Trouble In ToyLand - - Tyler, Longview, Jacksonville |ETX News


Trouble In ToyLand

While shoppers will be eagerly snapping up toys for their children this holiday season, one consumer advocacy group is urging vigilance before parents spend a single dollar.

Issuing its 21st annual "Trouble in Toyland" report Tuesday, the Washington-based U.S. Public Interest Research Group (PIRG) warned that there are many toys out there that pose significant safety hazards to children.

"While we can report substantial progress after more than two decades of advocacy on behalf of America's littlest consumers, U.S. PIRG's researchers still found trouble in toyland," U.S. PIRG Research Director Alison Cassady, the author of the report, said.

Nearly 73,000 children under the age of five visited the emergency room for toy related injuries in 2005, according to the Consumer Product Safety Commission (CPSC), and 20 children died from toy-related injuries last year.

PIRG, which visited both toy stores and retailers to find toys carrying safety risks, focused on four specific toy dangers - choking, strangulation, dangerously loud toys and those that contain toxic chemicals.

Choking on small parts, balls or balloons remains the biggest threat posed to children, according to PIRG, particularly from such toys as Wal-Mart's (Charts) Kid Connection Mini Activity Cube.

Hasbro's (Charts) Lincoln Logs Frontier Firehouse was another toy singled out by PIRG that could pose a choking hazard, while Little Tikes' Carry Along Musical Keyboard with Teaching Lights was considered a dangerously loud toy for children by PIRG.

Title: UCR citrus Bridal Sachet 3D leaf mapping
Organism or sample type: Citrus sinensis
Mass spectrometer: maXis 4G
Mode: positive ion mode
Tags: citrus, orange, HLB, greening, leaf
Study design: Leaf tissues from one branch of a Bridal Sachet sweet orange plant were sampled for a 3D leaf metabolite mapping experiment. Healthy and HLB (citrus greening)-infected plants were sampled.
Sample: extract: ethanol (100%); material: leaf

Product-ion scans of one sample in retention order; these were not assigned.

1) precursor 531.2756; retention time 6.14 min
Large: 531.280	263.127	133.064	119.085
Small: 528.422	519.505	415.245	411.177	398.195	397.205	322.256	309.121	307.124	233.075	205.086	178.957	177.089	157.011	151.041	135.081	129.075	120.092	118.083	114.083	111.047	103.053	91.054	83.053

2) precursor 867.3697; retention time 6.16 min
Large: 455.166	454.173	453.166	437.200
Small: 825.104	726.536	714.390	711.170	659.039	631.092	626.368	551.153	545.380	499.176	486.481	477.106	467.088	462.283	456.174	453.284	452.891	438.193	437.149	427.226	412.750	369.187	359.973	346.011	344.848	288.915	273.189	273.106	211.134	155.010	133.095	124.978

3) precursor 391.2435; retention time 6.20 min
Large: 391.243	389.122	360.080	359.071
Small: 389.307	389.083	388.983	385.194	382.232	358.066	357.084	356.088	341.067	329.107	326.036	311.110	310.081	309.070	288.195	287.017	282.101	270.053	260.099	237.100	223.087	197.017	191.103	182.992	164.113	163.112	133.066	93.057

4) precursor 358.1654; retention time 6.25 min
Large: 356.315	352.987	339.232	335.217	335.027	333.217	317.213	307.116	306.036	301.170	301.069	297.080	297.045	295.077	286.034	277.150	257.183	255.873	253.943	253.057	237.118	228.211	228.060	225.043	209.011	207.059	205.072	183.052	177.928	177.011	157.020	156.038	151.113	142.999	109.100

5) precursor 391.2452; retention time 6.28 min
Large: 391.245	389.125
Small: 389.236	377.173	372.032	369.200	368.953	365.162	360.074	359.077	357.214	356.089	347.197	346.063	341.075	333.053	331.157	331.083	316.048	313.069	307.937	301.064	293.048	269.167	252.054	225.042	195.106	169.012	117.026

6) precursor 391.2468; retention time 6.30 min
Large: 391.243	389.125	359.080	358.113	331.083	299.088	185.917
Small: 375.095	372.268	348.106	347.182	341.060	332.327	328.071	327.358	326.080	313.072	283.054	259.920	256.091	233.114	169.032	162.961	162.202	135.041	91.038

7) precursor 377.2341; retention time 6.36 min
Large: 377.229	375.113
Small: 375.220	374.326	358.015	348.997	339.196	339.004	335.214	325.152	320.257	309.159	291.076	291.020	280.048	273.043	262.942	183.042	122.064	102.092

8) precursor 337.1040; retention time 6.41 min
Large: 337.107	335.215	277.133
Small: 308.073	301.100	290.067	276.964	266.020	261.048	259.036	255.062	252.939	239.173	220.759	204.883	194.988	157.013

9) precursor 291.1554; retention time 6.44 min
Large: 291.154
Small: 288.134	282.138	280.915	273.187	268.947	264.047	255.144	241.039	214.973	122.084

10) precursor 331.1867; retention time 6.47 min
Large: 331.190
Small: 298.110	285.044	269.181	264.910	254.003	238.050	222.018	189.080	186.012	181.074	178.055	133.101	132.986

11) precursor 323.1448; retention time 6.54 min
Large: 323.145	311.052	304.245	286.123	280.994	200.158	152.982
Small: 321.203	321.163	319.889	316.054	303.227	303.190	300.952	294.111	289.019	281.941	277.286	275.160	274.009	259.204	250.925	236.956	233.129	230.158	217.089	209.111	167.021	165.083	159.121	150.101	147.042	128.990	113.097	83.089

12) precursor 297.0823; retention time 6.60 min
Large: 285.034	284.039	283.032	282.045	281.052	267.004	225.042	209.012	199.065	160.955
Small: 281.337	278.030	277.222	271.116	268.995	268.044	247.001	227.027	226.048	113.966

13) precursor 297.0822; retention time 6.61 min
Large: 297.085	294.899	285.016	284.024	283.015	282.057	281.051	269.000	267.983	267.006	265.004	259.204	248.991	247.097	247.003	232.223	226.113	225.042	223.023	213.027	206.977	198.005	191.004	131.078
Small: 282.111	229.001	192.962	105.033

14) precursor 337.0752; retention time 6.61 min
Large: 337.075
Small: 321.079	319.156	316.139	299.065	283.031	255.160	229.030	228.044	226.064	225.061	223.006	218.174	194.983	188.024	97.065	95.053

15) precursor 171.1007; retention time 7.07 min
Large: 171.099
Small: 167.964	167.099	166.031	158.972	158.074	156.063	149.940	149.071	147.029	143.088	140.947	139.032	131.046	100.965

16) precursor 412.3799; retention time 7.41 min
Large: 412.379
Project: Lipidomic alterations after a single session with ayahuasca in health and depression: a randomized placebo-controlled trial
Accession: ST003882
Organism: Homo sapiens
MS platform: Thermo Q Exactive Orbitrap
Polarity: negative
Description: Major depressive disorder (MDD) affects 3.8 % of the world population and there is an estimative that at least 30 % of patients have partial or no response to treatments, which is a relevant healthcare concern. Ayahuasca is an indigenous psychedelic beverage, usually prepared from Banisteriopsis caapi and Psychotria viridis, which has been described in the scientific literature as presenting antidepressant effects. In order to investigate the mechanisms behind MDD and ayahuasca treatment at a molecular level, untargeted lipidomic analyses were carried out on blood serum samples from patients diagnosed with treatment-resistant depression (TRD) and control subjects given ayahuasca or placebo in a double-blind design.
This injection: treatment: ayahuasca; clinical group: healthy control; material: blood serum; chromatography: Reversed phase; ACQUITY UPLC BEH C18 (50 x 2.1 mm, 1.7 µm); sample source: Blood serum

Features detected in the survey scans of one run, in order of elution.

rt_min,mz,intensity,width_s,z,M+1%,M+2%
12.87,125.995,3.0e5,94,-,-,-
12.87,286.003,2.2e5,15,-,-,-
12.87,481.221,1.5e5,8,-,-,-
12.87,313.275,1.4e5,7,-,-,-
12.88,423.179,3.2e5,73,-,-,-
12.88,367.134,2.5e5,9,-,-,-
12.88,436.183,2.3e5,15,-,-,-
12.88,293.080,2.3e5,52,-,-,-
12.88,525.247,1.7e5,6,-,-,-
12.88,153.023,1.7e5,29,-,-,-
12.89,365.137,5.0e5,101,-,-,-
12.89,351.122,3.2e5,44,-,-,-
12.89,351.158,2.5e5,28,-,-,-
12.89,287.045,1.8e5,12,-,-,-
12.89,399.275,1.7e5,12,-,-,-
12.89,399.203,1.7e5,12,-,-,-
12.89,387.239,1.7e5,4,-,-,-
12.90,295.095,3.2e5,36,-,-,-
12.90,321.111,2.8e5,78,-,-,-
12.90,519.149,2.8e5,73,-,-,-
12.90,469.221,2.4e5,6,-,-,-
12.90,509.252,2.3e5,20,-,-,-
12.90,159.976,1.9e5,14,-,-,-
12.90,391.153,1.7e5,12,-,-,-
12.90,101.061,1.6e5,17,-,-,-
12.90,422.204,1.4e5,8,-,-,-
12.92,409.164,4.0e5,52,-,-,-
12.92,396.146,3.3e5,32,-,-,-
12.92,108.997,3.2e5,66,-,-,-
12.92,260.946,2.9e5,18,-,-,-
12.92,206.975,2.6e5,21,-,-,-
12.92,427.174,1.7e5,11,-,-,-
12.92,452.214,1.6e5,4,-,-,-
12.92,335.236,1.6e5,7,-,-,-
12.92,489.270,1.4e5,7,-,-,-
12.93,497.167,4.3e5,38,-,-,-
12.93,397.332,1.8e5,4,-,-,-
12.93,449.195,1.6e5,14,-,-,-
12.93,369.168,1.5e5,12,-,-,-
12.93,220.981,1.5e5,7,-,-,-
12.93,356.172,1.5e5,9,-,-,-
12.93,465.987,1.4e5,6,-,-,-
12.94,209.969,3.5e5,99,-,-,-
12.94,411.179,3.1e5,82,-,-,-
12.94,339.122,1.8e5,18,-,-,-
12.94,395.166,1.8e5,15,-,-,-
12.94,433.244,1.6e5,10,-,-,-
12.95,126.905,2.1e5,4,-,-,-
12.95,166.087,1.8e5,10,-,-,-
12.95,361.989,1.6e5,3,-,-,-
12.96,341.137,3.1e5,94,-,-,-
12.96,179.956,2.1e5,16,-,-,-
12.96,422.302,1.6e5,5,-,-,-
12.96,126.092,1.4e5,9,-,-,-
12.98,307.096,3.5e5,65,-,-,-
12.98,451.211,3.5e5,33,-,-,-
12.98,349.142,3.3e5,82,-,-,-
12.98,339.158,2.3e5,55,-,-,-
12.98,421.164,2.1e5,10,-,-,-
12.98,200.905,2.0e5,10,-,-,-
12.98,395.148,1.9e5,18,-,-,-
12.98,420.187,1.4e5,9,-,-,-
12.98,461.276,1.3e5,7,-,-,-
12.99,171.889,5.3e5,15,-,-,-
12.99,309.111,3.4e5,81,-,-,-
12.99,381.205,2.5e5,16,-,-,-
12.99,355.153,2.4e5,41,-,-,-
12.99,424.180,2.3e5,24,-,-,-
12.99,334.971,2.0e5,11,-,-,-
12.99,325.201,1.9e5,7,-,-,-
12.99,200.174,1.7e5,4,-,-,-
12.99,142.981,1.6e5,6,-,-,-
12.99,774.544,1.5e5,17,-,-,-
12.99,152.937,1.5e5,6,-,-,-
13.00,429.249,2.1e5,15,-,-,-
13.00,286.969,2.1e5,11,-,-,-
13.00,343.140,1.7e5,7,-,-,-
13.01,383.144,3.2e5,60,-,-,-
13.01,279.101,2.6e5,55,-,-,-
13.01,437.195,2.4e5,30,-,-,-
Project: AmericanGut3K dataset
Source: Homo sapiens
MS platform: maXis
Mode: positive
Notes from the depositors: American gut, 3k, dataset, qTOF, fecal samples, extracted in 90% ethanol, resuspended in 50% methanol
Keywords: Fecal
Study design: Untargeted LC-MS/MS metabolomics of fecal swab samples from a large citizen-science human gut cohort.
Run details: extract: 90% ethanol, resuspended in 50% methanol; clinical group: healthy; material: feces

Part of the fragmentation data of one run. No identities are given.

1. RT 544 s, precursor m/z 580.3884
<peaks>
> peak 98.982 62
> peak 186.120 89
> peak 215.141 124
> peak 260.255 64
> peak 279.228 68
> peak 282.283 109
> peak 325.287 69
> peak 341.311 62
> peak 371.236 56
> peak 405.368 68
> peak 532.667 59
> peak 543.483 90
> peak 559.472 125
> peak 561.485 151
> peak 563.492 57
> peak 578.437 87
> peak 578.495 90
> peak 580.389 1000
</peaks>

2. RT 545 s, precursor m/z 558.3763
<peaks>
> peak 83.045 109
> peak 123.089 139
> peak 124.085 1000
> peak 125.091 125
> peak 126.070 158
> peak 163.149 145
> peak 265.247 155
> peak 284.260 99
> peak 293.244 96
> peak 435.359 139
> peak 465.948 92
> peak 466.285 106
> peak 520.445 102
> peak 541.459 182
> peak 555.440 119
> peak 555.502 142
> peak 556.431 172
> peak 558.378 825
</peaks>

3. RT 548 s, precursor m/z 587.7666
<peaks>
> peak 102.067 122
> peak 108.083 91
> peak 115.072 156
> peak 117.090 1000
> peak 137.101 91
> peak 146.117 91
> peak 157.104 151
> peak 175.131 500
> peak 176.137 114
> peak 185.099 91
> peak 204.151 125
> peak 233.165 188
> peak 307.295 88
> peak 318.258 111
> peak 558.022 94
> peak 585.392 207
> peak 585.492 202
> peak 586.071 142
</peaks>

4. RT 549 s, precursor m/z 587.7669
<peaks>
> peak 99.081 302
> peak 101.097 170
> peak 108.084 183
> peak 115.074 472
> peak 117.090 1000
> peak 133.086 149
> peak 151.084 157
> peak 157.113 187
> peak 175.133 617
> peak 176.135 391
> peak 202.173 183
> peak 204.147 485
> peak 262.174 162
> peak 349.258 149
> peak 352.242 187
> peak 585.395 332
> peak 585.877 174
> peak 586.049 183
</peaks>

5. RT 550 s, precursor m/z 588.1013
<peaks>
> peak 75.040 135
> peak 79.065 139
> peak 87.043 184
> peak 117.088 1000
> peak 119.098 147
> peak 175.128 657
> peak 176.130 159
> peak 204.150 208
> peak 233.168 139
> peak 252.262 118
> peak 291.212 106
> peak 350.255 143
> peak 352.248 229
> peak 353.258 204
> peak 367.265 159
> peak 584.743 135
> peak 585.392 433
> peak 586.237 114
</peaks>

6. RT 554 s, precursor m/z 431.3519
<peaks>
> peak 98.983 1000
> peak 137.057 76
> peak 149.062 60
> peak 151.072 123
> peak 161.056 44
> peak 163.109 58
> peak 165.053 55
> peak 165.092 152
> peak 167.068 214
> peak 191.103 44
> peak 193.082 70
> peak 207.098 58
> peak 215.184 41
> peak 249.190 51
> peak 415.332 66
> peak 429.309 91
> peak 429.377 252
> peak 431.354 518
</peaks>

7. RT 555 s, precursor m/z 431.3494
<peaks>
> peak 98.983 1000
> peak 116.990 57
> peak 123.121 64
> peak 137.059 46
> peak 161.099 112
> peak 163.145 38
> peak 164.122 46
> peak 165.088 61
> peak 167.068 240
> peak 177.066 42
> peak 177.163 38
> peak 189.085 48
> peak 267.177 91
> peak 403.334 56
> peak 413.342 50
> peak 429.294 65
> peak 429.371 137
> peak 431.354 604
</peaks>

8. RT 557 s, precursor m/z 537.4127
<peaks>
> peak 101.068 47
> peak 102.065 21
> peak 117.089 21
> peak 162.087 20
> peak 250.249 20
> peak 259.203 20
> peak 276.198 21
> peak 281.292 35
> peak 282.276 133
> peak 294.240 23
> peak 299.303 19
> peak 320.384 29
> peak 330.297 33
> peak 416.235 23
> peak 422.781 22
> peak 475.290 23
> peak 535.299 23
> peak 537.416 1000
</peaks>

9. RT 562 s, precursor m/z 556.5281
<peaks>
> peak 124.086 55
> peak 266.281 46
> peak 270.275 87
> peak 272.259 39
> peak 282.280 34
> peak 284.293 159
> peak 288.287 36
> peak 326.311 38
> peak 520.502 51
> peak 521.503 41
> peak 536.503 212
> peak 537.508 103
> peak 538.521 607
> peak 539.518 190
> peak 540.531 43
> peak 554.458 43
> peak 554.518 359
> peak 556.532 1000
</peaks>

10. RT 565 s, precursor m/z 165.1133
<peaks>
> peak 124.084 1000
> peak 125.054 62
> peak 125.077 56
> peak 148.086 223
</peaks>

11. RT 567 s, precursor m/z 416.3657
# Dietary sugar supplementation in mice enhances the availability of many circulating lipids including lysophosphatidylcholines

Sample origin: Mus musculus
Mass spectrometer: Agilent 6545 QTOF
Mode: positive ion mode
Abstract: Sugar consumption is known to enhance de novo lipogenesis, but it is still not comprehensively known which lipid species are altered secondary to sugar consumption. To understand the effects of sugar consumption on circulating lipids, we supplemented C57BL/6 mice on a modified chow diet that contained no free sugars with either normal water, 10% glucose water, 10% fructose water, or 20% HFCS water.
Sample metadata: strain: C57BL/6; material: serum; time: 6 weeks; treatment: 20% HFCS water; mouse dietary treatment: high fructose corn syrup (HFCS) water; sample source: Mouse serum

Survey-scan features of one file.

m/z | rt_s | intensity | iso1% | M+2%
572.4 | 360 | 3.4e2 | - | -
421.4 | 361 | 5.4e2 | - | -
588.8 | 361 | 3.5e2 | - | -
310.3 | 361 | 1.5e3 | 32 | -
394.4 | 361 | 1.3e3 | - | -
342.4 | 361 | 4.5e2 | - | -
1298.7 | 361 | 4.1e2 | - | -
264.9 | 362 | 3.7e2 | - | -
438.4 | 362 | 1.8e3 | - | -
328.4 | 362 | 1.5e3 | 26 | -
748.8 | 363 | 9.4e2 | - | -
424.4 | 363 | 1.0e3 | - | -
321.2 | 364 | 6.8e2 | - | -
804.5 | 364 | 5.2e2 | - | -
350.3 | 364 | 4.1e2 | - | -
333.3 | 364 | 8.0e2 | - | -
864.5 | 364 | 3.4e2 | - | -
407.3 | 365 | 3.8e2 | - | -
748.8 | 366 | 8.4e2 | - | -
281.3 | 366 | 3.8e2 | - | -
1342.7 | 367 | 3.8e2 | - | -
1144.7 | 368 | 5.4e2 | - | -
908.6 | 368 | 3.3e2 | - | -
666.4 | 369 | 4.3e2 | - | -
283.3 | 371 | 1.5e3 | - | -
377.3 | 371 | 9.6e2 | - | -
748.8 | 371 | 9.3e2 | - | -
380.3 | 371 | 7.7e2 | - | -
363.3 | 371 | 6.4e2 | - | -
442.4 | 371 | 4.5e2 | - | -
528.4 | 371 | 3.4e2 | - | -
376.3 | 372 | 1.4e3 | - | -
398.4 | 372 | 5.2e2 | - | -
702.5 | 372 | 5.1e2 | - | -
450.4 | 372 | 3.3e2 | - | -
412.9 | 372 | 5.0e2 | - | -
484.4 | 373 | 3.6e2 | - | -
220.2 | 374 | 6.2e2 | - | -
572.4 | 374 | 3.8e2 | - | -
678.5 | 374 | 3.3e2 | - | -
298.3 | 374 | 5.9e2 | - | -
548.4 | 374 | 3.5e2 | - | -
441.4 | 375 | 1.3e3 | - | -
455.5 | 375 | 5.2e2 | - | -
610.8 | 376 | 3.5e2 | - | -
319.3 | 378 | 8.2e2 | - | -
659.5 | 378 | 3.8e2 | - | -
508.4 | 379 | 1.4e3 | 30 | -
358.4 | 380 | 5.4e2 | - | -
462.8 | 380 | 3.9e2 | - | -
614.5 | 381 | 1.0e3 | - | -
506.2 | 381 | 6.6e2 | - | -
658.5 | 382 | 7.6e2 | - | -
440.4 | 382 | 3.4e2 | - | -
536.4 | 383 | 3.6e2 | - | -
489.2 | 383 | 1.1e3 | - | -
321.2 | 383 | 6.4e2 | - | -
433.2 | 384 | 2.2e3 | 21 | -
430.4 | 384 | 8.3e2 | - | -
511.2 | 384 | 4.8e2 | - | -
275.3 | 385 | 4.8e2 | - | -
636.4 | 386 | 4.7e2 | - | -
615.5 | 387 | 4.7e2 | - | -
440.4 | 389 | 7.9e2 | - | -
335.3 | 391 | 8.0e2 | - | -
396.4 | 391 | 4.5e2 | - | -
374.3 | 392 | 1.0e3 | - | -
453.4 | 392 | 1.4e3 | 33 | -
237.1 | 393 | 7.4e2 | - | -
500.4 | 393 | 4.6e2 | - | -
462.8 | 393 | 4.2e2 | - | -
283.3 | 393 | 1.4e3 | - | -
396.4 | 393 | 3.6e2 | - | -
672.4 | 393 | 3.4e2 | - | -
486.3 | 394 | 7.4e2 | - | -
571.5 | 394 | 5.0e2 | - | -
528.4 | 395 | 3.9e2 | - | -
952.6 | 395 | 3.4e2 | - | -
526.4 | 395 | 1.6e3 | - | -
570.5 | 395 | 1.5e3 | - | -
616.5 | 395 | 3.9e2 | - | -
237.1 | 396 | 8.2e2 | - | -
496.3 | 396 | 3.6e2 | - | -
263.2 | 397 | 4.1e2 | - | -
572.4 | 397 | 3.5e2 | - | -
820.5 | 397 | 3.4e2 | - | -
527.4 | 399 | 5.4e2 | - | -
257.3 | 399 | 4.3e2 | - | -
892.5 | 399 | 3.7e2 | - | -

PIRG also warned of a number of toys that contain magnets, which could cause internal harm if swallowed by a child.

"Swallowing a magnet is not like swallowing a penny," said Cassady. "Powerful magnets can wreak havoc inside the body."

The consumer watchdog also said it discovered a number of toys, including cosmetics and jewelry, that contain harmful chemicals, including high concentrations of lead that can cause lead poisoning.

The Toy Industry Association, which represents North American toymakers and distributors, issued a statement in response, claiming that reports produced by groups such as PIRG needlessly frighten parents.

"Toys are an easy target, and we are very concerned by reports that ignore or misinterpret the facts," said the industry group. "Very few of the toys named ever turn out to actually pose a safety concern when played with as designed."

"Consumers should know that toys sold in the United States are the most highly regulated and monitored in the world."

Calls to a number of manufacturers including Hasbro and Little Tikes, whose toys were cited in the report, were not immediately returned.

While most toys were produced by private firms or imported into the U.S. from foreign countries, a number of the toys cited by PIRG were produced by large U.S. companies, including Mattel (Charts).

David Ellis, staff writer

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